For starters, the members are appointed by elected officials. We've heard many stories of community board members losing their post because the fell afoul of one local elected officials or another, whether it be clashing over an issue or something as simple as a personality conflict.
And community boards can be a good way for those with political aspirations to begin to get their name in the public discourse for a future run at office.
But did one community board in Queens wade too far into the political waters?
The Charter Revision Commission has submitted a proposal to add a referendum on the November ballot that would place a term limit on the tenures of community board members.
Those in favor of a term limit argue that a handful of long-serving members begin to consolidate control of the community board, stifling voices and undermining the community involvement the boards were meant to foster.
There is also the potential for corruption. Numerous land use issues come before the community board, many on behalf of individual developers looking to bend zoning regulations for their project.
While a community board's vote is non-binding, having the support of the board is still a significant asset for a developer when they make their case to the agency or legislative body that has the final say.
In response to the Charter Revision Commission proposal, the leaders of Community Board 7, which includes neighborhoods in northeast Queens, drafted a resolution calling on “all NYC Community Boards to pass similar resolutions in opposition to this Ballot Proposal and ask all their Elected Officials and Communities at large to oppose this proposition on the November 8, 2018 ballot.”
That was on September 17. Four days before that, the City Corporation Counsel sent a memo to community board offices reminding members that, while it is okay for boards to education members of the public in a neutral fashion, “it is unlawful and inappropriate for a community board, acting as a community board, to take a position in favor of or against a Charter Revision Commission proposal.”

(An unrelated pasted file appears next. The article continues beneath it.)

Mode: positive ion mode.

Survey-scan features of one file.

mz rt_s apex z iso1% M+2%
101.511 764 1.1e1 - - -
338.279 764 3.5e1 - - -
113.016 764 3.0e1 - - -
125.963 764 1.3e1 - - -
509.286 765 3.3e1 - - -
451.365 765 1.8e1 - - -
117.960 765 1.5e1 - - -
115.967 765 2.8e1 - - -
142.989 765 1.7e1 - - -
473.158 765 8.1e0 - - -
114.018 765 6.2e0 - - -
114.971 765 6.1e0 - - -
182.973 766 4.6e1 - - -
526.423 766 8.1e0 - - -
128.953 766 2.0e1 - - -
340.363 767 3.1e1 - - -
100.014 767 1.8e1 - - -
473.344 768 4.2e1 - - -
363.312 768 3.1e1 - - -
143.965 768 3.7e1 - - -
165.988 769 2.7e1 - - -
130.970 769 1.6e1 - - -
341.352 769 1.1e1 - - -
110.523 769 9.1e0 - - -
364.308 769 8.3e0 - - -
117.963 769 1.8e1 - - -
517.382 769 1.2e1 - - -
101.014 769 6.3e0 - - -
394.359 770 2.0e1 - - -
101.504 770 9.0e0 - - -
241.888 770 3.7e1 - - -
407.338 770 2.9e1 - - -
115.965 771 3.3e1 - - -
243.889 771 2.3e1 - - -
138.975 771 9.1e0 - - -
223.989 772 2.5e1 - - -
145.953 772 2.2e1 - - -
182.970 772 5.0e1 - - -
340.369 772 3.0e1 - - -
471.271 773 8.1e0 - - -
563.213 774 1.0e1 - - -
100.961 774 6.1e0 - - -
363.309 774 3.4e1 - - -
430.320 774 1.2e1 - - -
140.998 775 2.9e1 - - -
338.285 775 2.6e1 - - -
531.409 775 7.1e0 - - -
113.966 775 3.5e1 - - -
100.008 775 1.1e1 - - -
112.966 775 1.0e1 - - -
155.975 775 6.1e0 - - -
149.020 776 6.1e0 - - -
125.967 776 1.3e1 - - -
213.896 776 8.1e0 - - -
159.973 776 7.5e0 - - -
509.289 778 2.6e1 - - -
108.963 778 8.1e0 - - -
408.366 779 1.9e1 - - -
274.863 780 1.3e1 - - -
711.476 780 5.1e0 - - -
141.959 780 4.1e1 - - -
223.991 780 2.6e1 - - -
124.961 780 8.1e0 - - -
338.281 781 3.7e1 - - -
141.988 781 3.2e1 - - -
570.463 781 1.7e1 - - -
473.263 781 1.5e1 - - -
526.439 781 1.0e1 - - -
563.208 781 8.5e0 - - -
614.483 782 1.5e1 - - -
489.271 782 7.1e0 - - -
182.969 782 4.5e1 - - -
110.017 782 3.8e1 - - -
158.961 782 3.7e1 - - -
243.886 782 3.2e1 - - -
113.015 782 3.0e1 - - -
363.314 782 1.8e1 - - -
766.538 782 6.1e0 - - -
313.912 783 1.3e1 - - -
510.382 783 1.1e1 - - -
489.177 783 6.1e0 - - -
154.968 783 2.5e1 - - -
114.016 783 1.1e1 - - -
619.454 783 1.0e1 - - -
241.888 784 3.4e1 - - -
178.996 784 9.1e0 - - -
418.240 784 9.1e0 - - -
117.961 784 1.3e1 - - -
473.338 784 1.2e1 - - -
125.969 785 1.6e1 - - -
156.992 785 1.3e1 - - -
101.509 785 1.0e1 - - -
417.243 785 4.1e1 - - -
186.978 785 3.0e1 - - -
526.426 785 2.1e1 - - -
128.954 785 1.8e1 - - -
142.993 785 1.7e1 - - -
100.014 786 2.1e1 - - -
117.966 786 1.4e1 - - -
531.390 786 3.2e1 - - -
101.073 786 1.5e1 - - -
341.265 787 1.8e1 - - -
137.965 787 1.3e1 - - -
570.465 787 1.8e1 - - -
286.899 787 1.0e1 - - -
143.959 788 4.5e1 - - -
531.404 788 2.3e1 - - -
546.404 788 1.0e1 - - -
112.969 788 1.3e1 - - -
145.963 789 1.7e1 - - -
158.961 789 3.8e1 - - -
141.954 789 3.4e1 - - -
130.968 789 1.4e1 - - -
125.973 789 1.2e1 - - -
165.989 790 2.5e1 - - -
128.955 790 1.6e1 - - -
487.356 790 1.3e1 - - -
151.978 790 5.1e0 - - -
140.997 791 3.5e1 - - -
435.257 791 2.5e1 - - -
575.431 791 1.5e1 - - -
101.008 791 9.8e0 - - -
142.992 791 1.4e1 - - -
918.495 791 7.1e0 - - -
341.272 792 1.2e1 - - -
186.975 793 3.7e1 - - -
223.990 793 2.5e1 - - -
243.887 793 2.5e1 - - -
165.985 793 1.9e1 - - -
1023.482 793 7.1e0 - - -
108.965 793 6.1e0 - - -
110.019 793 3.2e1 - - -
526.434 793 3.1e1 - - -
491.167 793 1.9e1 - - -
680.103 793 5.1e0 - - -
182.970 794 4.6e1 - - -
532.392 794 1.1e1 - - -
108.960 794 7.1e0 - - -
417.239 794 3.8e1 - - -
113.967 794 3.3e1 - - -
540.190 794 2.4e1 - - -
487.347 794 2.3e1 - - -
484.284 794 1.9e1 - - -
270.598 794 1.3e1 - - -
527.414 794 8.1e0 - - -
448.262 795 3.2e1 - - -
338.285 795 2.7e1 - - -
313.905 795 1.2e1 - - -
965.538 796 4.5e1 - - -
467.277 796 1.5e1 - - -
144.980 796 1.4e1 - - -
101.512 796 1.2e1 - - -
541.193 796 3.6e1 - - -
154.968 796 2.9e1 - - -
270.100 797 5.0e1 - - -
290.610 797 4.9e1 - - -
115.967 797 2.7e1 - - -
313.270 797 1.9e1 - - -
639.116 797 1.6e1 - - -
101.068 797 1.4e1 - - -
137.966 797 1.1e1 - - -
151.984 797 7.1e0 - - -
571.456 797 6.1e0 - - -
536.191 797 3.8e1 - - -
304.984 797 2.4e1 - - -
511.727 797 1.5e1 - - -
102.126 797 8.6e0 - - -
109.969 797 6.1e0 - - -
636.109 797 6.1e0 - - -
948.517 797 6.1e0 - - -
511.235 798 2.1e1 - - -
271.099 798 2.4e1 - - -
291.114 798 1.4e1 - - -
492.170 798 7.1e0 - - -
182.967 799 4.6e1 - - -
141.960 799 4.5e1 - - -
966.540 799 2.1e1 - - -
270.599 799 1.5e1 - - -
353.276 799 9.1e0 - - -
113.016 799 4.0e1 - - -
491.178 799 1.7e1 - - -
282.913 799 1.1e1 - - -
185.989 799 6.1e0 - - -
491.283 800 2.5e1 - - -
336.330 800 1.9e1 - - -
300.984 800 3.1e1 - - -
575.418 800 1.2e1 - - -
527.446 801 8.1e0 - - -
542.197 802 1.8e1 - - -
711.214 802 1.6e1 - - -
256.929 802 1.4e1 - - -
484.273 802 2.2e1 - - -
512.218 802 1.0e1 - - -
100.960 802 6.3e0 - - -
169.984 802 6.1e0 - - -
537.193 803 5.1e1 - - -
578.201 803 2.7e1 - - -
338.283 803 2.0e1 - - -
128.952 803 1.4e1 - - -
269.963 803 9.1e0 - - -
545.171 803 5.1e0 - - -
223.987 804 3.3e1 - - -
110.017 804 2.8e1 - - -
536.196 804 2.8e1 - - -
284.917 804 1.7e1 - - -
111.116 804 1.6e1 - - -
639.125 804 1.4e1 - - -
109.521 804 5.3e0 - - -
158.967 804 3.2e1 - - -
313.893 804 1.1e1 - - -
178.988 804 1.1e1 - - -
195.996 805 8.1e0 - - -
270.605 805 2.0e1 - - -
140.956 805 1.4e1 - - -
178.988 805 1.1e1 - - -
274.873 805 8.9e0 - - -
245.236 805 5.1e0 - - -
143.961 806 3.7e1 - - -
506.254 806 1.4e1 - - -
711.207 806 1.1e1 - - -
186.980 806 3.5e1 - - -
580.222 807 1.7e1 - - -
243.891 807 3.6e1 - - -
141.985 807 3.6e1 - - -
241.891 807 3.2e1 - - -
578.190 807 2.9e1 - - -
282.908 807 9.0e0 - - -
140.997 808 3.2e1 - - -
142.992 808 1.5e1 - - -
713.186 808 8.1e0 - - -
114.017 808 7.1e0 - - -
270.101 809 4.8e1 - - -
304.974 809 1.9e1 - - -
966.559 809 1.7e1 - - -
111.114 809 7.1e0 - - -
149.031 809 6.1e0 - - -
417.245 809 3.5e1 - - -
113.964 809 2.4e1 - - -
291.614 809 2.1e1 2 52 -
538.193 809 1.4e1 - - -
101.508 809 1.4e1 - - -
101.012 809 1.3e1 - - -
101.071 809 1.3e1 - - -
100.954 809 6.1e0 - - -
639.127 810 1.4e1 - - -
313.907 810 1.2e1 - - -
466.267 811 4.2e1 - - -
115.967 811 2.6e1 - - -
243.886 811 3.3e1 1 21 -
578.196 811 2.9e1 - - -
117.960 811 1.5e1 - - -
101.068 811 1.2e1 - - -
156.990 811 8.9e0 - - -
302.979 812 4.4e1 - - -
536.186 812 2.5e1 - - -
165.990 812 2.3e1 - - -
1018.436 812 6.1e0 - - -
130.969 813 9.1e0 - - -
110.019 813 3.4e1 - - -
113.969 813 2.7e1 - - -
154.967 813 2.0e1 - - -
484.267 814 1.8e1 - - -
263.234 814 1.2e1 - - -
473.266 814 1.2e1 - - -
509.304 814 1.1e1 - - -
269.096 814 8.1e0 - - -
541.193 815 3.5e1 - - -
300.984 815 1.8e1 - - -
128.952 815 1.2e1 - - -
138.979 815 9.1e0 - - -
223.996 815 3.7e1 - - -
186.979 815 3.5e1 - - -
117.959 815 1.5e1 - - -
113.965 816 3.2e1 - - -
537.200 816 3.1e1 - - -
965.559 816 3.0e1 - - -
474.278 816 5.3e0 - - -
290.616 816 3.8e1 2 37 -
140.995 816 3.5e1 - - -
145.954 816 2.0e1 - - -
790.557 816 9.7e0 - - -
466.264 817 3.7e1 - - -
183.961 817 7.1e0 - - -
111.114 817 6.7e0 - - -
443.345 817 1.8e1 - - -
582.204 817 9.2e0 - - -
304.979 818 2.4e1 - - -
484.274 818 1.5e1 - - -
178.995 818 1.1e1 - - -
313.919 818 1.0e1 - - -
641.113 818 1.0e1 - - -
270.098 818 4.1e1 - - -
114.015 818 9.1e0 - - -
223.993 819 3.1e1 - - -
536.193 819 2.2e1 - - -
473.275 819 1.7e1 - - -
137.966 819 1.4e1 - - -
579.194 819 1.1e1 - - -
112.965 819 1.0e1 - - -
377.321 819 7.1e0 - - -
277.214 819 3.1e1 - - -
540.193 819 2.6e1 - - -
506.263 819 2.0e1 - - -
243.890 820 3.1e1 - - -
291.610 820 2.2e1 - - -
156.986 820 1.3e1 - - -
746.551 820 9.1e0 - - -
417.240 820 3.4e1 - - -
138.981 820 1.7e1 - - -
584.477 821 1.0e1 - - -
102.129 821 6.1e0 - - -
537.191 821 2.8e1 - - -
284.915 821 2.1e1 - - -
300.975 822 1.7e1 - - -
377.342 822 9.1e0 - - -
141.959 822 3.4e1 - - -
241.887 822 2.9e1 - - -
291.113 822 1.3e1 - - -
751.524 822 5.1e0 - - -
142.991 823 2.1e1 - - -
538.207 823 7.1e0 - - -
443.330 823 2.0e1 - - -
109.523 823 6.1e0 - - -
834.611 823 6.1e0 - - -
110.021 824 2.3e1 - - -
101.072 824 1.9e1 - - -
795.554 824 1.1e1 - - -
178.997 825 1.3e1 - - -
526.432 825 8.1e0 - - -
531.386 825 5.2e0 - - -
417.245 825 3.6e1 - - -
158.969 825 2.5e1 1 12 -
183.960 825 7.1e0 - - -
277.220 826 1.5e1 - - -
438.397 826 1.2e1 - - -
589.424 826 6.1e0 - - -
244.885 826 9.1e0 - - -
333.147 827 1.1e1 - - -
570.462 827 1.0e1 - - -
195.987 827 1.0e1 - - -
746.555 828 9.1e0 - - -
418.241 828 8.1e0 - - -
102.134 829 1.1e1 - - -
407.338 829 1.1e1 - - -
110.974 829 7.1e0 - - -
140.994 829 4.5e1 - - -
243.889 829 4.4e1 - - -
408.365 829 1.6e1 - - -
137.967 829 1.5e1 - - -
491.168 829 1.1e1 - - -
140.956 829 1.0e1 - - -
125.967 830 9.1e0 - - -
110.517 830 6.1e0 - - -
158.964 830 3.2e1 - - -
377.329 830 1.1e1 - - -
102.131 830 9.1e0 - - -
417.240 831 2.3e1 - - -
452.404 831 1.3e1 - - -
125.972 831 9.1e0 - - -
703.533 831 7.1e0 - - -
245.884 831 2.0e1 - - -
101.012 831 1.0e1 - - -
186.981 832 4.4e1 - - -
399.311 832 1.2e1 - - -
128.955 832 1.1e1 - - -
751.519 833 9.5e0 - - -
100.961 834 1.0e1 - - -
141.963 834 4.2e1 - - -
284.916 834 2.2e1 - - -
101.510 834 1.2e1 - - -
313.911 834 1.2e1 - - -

In fact, the memo clearly stated that unlawful behavior would include “adopting a resolution supporting or opposing such a proposal,” which is pretty much exactly what the executive committee of Community Board 7 did.
Now a member of the board, John Choe, has sent a letter to the chair of the Conflicts of Interest Board calling on the agency to investigate board chair Gene Kelty, district manager Marilyn McAndrews, and vice chairs Chuck Apelian, Warren Schreiber, Frank Macchio and Barbara McHugh.
“By engaging in partisan activity to influence an election, CB7's executive committee not only undermine their own credibility and oath to serve the public, they potentially put at risk the integrity of the entire community board system,” Choe said in a statement.
Ultimately, Choe argues that the executive committee improperly used taxpayer money to influence an election. No word yet on any investigation by the Conflicts of Interest Board, but this might make for some tension at the October meeting.